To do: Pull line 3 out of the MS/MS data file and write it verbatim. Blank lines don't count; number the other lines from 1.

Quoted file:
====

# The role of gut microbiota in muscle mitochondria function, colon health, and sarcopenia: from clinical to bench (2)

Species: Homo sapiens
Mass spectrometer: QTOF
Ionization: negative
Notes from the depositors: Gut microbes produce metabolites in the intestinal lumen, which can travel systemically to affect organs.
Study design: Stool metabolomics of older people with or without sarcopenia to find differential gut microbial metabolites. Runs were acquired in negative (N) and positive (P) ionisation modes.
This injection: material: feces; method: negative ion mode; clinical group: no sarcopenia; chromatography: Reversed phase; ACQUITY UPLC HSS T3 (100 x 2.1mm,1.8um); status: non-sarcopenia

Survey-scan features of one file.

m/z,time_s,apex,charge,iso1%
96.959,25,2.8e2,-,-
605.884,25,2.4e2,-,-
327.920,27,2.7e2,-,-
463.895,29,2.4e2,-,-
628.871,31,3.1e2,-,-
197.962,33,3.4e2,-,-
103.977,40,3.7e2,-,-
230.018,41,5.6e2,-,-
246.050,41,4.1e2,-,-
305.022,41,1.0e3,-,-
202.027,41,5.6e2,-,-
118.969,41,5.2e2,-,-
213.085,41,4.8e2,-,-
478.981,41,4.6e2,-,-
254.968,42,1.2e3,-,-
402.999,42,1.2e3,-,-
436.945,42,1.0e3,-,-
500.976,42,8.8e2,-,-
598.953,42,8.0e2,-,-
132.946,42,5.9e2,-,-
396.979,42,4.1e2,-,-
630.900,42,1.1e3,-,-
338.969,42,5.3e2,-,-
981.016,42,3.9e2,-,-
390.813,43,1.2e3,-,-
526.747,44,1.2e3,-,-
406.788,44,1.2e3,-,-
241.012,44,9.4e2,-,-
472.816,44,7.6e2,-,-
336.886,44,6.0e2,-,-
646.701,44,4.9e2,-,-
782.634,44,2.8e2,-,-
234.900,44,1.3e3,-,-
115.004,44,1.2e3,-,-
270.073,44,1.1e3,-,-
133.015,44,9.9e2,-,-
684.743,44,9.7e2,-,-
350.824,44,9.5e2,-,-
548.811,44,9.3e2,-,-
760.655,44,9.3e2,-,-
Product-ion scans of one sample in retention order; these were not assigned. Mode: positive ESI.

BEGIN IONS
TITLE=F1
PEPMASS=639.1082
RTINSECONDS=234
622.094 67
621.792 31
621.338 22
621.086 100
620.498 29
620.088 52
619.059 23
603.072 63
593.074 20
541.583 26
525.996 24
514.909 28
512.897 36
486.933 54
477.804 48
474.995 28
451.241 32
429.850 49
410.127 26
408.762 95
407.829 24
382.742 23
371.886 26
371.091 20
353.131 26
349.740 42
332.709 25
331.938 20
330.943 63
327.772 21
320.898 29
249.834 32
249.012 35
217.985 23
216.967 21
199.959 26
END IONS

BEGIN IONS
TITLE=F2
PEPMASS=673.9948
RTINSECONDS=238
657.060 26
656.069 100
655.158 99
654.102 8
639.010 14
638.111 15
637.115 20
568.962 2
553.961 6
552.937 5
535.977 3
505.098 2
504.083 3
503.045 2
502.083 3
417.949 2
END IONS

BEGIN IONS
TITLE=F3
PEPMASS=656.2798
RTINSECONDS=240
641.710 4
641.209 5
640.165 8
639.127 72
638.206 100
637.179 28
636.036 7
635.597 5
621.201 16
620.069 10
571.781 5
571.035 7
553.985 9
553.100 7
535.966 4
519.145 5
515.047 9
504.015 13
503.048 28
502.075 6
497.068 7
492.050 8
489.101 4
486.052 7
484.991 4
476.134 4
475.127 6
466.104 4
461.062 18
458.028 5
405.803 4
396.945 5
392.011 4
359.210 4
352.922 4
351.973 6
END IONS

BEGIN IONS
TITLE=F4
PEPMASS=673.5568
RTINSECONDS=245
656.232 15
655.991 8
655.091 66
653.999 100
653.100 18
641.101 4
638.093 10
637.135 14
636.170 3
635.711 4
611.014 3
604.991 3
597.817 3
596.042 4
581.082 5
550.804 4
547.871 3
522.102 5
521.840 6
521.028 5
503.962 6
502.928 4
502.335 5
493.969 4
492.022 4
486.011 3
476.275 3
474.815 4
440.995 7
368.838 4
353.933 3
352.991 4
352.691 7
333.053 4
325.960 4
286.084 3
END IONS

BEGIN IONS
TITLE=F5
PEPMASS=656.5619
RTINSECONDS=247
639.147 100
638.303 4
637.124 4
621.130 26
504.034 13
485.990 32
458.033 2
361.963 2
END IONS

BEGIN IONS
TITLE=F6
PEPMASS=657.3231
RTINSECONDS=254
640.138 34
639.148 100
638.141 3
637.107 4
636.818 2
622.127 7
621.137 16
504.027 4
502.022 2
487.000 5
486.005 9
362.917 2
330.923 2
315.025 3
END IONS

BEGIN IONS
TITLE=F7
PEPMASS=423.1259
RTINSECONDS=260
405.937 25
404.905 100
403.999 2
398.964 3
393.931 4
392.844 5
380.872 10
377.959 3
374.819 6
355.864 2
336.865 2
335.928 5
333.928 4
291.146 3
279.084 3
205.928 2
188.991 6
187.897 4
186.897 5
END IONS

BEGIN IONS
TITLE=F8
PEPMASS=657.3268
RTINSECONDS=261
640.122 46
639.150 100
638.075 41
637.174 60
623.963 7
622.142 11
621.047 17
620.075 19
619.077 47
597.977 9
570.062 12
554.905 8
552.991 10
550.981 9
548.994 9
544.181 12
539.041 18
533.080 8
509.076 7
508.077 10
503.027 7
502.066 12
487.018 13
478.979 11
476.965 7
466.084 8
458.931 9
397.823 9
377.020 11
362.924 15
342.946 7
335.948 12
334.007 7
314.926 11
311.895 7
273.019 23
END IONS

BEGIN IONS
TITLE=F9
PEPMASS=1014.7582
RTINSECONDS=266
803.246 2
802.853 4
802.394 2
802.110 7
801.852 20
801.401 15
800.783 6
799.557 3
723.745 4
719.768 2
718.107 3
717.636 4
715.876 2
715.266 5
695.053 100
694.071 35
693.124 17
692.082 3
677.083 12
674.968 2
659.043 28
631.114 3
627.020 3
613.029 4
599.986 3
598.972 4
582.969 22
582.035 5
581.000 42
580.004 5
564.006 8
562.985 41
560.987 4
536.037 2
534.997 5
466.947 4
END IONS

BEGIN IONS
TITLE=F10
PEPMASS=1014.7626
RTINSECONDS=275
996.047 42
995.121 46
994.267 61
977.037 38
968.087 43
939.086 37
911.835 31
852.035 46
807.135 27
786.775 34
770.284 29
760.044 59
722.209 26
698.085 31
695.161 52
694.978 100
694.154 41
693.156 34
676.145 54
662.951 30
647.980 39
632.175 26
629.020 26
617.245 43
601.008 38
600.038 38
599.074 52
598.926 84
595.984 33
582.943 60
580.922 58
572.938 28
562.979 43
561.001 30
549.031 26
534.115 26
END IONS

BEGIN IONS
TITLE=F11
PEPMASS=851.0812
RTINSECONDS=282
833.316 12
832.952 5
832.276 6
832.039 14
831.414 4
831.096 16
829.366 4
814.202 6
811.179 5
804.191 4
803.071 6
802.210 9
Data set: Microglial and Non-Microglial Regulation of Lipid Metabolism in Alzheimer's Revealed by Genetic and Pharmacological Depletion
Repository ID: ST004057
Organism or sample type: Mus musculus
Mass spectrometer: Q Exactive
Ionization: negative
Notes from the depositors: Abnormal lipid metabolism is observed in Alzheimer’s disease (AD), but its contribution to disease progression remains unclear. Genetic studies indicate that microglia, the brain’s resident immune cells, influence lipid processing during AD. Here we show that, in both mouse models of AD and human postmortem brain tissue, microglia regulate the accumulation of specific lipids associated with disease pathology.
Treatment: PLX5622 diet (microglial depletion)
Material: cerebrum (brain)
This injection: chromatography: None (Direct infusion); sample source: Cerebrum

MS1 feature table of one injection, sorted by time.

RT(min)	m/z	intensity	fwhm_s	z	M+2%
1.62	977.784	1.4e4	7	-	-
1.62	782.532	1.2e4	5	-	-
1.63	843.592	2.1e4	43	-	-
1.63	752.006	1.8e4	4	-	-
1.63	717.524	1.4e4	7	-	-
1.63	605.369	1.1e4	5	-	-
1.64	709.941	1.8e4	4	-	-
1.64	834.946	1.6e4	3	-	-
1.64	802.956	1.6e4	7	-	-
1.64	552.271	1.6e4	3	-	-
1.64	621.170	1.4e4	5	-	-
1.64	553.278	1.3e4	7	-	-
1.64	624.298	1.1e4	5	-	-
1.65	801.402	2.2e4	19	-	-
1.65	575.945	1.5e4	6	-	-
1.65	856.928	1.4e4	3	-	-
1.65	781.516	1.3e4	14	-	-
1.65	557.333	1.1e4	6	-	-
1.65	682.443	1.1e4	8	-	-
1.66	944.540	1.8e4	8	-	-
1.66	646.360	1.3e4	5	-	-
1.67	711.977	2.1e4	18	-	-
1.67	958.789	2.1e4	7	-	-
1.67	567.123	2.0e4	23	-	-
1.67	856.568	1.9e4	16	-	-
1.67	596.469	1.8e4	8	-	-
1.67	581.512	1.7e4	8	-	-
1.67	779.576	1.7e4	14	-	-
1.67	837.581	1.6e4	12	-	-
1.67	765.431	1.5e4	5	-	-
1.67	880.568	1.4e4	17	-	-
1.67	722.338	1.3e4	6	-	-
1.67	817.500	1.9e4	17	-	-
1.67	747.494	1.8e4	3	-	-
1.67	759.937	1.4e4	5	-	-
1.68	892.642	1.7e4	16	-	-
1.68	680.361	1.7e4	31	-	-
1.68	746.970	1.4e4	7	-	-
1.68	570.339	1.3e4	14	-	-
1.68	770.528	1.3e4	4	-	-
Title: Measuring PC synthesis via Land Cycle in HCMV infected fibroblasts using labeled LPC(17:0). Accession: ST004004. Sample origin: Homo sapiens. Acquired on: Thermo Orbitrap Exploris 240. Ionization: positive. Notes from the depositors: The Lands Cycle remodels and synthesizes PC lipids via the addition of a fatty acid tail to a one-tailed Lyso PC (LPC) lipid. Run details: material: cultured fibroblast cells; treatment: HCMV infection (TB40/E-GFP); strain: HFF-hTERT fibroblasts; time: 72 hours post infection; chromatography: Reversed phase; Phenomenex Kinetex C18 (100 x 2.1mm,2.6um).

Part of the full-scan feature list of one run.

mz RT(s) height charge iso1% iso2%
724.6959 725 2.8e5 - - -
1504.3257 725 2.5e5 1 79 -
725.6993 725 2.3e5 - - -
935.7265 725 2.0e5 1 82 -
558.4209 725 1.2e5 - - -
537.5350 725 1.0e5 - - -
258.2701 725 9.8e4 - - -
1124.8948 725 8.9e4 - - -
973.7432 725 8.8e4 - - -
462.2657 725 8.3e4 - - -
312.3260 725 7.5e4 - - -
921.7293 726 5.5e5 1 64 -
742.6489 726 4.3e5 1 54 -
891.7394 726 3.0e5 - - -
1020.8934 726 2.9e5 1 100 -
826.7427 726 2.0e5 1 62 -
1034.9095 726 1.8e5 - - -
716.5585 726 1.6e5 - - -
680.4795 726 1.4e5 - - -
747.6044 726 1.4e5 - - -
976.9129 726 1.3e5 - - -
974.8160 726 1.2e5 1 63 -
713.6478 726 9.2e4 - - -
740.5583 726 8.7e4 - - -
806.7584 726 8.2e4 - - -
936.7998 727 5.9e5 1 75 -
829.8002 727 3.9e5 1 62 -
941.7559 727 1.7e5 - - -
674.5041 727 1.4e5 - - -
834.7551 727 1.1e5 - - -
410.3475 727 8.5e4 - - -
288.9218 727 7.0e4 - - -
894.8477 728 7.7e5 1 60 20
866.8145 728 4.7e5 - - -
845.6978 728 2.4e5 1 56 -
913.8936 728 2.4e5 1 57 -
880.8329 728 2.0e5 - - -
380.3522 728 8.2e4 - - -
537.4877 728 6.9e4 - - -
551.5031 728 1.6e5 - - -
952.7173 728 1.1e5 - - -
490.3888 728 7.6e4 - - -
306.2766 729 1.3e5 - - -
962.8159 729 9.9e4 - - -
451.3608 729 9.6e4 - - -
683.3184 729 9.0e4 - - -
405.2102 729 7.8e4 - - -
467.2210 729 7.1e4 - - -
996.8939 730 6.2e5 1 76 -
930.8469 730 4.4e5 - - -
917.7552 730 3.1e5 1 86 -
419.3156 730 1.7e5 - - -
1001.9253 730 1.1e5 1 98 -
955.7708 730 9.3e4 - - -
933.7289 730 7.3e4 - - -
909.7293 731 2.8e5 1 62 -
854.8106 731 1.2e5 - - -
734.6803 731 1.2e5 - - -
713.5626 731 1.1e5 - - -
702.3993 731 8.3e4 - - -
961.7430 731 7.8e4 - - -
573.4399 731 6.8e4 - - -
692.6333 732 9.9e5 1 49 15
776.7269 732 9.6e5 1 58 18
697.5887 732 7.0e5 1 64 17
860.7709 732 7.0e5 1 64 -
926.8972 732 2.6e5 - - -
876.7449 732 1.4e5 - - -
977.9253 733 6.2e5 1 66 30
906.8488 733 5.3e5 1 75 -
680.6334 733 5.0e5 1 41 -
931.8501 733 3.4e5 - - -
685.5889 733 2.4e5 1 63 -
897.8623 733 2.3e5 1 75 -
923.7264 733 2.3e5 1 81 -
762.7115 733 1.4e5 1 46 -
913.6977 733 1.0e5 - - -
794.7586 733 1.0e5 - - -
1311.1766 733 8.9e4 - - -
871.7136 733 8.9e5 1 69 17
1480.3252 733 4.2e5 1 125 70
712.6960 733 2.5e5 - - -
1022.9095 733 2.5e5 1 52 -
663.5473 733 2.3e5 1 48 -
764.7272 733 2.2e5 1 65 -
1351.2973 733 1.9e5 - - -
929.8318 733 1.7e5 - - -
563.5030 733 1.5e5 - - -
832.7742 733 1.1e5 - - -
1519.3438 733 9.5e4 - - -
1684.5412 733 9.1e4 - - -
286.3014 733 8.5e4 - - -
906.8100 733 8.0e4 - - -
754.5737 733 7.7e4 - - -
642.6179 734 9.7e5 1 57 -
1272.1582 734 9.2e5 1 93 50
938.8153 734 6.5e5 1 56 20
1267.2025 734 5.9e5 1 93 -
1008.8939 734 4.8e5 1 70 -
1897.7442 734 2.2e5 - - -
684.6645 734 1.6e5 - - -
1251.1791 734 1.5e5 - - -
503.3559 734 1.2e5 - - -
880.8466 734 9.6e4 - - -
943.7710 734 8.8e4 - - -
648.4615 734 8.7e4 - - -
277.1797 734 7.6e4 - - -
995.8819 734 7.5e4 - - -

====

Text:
Mass spectrometer: QTOF